This Is the Difference Between a College and a University

Should the distinction have a big impact on your choice of school?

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When you hear someone say they’re “going to college,” you know, generally, what it means: That they’re going to an institution of higher learning. But that doesn’t necessarily mean that they’re going to college. They could very well be going to a university—so what is the difference between college and university, anyway?

What is a university?

Of the two terms, “university” is older; according to dictionary.com, its usage dates back all the way to the 13th century. “University” primarily refers to an institution that offers both undergraduate programs and graduate or professional ones. While, for the most part, no strict guidelines dictate any requirements for a school to call itself a university, some U.S. states do have such guidelines. In New Jersey, for instance, a university must offer graduate degrees in at least three fields. We doubt either a college or university would take these hilariously awful college admissions essays.

What is a college?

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The term “college” most often refers to a school that puts more emphasis on its undergraduate programs, like associate’s and bachelor’s degrees, than its graduate programs, and may not have graduate programs at all. However, colleges certainly can have graduate programs, and many do. “College” can also refer to individual schools within a larger institution. For instance, the University of Michigan has a College of Engineering, among others. Still, other universities refer to their undergraduate programs as colleges; Harvard University has a Harvard College.

How are colleges and universities the same?

The most obvious similarity is the fact that we use the word “college” to mean both of them (you probably won’t hear someone say they’re “going to university,” at least in the United States). But there are other ways the two are similar. They can also be both public and private, and one is not necessarily more difficult to get into or more academically challenging than the other. These things depend more on the individual school. Therefore, whether a school is a “college” or a “university” shouldn’t play a big role in choosing a school. But they’re not completely interchangeable, just like these other words you think are synonyms but actually aren’t.

What’s the difference between college and university?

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When it comes down to it, there’s really no end-all, be-all difference between college and university; it’s just more of a general trend of things that are usually truer for one than the other. As a whole, universities tend to have larger student bodies, while colleges may be smaller, with lower student-to-faculty ratios—but there are numerous exceptions. A university is more likely to offer extensive graduate programs, but many colleges do so too. Another difference between college and university is that, over time, the word “university” has developed a slightly more prestigious connotation than “college.” This is the most likely reason some schools with “college” in their name have changed, or are considering changing, it to “university.”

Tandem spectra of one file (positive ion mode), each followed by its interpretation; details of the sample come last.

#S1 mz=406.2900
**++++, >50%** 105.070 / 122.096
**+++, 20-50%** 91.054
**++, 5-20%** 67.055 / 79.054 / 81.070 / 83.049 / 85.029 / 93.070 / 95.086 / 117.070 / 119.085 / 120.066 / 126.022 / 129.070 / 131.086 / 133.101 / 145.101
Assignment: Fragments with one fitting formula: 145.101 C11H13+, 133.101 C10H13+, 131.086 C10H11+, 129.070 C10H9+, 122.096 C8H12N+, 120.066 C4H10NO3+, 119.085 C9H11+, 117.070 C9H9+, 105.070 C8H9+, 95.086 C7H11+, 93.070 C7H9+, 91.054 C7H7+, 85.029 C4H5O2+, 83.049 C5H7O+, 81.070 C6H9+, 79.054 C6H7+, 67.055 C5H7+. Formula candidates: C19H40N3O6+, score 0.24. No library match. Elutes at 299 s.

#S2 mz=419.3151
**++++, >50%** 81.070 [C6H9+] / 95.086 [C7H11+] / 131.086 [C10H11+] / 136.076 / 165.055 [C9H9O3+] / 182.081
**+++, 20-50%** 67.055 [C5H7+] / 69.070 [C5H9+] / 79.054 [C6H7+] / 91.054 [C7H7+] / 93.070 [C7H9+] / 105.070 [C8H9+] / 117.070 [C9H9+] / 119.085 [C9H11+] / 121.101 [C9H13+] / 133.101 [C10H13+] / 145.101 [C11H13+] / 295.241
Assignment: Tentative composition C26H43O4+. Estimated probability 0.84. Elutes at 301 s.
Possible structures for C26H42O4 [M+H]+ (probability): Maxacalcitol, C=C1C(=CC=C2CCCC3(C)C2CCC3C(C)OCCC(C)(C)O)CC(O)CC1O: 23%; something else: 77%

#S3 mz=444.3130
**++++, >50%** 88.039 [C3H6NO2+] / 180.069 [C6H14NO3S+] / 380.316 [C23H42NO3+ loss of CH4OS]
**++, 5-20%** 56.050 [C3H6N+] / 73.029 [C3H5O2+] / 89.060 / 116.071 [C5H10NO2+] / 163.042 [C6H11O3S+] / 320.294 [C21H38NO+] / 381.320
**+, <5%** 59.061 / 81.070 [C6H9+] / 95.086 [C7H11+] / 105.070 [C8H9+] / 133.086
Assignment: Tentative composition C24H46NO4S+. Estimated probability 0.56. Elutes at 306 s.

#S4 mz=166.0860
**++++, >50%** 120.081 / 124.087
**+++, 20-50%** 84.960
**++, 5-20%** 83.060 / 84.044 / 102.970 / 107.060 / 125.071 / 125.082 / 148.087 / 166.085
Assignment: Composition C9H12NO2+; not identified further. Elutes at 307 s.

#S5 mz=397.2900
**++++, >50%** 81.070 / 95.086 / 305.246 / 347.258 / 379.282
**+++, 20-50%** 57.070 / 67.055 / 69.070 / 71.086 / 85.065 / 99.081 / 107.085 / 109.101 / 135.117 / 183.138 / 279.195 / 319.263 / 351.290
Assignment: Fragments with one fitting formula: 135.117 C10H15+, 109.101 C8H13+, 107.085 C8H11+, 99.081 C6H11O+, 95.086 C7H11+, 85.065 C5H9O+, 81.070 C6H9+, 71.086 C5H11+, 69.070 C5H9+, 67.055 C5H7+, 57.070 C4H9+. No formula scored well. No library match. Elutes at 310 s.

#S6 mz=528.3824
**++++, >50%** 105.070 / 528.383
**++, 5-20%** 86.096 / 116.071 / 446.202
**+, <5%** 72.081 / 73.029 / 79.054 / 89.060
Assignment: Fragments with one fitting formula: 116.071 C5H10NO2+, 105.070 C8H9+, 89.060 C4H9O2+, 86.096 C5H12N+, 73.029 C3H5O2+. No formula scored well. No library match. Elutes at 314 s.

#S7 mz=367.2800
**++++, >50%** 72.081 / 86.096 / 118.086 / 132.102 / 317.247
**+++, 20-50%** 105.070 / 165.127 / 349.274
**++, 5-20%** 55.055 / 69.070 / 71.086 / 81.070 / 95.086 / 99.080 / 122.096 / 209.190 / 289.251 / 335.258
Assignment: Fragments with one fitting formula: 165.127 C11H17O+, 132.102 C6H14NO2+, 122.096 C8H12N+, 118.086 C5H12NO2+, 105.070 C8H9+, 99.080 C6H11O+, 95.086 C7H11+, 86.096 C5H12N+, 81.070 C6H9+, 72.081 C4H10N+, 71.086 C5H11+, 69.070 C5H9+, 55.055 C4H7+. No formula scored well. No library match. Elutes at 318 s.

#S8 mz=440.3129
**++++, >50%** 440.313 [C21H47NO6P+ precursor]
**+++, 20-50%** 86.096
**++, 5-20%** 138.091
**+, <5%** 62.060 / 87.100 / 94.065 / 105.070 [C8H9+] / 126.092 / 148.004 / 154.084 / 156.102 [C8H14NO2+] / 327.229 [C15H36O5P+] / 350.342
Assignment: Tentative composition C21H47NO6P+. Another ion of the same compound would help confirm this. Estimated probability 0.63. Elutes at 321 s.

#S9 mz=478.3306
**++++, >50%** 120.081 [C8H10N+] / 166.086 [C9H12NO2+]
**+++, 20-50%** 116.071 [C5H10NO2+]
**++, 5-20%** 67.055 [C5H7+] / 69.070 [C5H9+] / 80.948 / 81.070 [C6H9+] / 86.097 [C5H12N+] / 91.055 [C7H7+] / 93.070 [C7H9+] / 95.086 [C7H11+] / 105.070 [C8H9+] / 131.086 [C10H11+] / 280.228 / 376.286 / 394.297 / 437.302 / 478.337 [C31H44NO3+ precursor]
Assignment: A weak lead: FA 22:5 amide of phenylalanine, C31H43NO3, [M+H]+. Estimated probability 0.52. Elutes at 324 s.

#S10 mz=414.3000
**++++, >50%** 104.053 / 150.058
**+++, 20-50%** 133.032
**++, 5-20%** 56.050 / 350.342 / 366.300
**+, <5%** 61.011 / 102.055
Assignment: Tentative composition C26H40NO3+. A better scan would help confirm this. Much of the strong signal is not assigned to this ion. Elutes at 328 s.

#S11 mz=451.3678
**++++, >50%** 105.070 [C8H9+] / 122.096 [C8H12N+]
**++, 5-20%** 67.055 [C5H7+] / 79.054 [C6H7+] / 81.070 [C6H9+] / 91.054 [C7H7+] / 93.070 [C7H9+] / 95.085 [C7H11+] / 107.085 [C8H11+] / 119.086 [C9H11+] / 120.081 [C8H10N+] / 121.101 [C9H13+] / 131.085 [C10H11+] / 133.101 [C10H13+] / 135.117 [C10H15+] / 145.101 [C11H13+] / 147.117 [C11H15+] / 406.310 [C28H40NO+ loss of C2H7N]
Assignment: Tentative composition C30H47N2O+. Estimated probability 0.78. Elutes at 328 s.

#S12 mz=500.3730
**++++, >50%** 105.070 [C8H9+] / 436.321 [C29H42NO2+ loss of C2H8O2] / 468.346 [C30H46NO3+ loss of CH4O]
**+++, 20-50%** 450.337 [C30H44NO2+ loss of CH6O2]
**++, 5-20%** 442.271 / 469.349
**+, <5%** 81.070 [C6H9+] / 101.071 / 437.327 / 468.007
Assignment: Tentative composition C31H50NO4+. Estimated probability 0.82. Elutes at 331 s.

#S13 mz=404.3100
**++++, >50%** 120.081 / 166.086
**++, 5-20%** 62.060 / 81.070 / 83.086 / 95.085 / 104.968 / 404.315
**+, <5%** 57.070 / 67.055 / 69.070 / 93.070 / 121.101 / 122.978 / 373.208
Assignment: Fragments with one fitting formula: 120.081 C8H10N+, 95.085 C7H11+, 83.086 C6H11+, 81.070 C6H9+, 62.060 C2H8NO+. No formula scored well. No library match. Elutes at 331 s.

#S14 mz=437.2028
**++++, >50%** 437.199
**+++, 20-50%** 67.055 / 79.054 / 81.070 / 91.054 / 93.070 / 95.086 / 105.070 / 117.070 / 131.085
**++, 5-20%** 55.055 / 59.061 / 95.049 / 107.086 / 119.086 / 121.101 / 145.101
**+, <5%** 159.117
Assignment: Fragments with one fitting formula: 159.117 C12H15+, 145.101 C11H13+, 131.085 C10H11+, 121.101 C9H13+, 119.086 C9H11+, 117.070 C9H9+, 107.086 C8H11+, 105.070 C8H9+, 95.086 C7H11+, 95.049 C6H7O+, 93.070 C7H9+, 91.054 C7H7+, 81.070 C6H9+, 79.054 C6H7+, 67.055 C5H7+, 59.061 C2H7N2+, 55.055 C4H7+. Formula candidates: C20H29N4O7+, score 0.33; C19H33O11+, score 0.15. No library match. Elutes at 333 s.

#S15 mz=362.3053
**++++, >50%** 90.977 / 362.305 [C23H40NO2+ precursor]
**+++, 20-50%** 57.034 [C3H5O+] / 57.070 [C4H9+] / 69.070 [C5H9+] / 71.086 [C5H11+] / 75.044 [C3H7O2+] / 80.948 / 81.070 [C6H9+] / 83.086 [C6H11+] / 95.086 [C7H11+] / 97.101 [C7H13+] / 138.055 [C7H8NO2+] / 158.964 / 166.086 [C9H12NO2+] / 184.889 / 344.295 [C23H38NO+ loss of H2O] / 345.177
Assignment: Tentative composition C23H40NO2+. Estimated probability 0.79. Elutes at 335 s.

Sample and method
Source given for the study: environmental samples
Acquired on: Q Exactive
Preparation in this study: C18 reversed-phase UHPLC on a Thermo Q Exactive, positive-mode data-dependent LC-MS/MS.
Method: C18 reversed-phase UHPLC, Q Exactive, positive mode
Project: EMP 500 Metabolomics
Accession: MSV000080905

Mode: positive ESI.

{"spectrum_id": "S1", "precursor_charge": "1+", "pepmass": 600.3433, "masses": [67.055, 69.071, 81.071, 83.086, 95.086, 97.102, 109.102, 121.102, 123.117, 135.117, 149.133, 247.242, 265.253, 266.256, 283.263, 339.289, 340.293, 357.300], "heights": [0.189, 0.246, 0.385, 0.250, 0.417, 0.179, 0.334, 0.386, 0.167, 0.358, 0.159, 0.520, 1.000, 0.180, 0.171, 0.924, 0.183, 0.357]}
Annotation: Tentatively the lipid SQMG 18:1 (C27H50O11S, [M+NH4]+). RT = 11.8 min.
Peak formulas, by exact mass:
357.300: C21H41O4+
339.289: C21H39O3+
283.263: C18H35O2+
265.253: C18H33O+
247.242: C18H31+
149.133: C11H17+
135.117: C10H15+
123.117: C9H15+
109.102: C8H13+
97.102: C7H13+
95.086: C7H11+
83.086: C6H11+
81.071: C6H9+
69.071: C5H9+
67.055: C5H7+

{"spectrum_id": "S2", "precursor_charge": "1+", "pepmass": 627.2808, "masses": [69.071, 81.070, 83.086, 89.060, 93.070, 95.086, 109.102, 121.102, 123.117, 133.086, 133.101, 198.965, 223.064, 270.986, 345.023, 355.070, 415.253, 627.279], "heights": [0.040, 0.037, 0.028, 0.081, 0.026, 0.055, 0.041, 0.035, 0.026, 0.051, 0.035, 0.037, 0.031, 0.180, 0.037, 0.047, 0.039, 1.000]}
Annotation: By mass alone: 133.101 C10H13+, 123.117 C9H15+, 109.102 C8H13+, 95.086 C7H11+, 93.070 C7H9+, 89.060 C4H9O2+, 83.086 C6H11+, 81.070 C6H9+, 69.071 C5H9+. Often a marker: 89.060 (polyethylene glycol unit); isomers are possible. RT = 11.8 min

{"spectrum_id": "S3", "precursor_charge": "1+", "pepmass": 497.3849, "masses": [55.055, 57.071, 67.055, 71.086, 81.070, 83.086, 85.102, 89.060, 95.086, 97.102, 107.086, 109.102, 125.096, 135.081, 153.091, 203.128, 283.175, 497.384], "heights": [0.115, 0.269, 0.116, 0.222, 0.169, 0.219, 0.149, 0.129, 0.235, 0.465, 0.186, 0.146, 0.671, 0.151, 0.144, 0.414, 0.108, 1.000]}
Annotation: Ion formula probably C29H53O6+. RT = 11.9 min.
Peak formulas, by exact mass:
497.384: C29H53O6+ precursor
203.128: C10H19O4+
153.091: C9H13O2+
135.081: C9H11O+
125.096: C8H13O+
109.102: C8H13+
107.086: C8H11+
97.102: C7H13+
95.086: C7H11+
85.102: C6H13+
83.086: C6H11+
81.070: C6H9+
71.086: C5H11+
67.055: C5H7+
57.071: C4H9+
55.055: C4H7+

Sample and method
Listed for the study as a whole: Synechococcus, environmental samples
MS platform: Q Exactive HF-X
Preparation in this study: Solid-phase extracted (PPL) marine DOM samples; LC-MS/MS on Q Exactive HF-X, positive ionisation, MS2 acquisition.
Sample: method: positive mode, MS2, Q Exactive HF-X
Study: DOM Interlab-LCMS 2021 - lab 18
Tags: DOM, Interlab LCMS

So why do some schools that technically qualify as universities call themselves colleges? Well, for many schools like Dartmouth College, it’s simply a matter of tradition. They may have started as colleges, and even though they’ve expanded their graduate programs enough to qualify as universities, they would prefer to keep the name they were founded under.

So why do we call them both “college”?

Why do even students at universities say that they’re “going to college”? Well, there’s no concrete, documented answer, but a popular theory suggests that it has to do with the fact that the word “college” has a stronger association with undergraduate studies. When students move on from high school to higher education, they’re starting at the undergraduate level. Since “college” has that history of association with undergraduate studies, “college” reportedly became the overarching term. In addition, many universities also have “colleges” within them for different areas of undergraduate study, and many students at universities will still be earning their undergraduate degrees from one of those. Read on to learn the explanations behind more little things you’ve always wondered about.

[Sources: Best Value Schools, USA Today, Grammarist]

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Meghan Jones
Meghan Jones is a Staff Writer for RD.com who has been writing since before she could write. She graduated from Marist College with a Bachelor of Arts in English and has been writing for Reader's Digest since 2017. In spring 2017, her creative nonfiction piece "Anticipation" was published in Angles literary magazine. She is a proud Hufflepuff and member of Team Cap.